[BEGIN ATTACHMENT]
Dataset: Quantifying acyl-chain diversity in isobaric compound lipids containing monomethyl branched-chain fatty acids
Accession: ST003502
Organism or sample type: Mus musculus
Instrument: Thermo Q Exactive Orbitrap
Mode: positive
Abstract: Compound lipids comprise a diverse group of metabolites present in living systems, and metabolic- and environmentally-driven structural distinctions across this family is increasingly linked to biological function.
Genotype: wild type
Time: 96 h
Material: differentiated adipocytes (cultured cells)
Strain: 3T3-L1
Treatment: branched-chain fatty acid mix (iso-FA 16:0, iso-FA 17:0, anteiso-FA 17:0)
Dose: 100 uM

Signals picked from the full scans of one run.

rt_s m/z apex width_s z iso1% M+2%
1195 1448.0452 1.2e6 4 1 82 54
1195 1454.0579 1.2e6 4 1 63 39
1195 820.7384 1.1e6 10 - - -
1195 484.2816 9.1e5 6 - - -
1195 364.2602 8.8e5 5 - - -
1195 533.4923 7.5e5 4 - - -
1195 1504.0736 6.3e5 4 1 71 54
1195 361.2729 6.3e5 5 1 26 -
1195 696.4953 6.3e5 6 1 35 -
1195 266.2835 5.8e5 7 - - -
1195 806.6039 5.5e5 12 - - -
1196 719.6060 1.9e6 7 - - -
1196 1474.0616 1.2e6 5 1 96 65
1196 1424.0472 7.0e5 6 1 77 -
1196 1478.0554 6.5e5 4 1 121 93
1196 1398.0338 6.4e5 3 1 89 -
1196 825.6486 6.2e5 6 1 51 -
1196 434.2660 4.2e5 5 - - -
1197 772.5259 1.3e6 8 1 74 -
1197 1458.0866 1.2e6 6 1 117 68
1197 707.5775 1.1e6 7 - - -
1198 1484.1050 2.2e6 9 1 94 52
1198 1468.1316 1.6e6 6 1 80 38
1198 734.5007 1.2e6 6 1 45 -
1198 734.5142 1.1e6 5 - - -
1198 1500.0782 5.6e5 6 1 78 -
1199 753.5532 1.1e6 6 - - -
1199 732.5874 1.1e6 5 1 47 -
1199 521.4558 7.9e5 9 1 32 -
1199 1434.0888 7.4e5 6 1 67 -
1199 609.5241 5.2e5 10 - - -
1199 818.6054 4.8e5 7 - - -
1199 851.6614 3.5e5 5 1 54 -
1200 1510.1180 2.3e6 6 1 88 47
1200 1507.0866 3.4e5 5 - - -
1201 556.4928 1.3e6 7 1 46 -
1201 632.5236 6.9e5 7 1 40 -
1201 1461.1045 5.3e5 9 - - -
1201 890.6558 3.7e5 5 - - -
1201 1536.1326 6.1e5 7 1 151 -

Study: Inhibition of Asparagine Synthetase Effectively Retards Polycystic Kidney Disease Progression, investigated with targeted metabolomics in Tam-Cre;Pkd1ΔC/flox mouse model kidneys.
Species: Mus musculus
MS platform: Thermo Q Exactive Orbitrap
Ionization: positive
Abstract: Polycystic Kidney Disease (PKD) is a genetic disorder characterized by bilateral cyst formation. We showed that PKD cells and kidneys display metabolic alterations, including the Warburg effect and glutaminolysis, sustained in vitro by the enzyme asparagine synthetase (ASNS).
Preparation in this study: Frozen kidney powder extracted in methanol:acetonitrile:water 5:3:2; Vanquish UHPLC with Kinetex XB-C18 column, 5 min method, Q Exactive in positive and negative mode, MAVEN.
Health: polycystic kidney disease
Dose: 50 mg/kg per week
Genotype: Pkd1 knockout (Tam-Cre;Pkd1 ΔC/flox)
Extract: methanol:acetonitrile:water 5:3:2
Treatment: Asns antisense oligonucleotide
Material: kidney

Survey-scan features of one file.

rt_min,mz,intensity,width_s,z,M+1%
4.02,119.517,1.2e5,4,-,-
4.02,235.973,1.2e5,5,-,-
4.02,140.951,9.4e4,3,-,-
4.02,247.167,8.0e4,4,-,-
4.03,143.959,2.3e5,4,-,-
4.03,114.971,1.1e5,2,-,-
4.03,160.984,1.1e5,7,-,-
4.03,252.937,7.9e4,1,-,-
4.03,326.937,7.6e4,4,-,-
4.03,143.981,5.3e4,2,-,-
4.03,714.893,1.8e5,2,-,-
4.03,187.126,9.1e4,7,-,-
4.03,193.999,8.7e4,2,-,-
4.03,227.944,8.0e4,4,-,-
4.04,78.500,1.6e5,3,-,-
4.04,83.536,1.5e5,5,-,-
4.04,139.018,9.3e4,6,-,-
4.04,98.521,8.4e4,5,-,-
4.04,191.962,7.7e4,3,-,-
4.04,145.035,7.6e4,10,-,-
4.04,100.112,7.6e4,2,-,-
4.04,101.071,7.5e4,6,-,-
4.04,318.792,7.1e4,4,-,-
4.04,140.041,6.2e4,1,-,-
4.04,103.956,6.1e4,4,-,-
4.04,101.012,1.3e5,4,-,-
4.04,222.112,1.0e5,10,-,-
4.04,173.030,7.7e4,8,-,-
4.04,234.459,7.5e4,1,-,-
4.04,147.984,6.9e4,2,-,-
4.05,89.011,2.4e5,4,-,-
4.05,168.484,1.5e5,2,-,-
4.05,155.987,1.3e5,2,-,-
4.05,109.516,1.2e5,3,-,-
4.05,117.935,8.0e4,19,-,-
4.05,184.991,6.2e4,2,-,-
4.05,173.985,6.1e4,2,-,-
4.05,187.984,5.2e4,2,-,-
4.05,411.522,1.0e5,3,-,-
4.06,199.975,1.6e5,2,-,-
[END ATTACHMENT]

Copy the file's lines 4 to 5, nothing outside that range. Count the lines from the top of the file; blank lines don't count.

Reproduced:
Instrument: Thermo Q Exactive Orbitrap
Mode: positive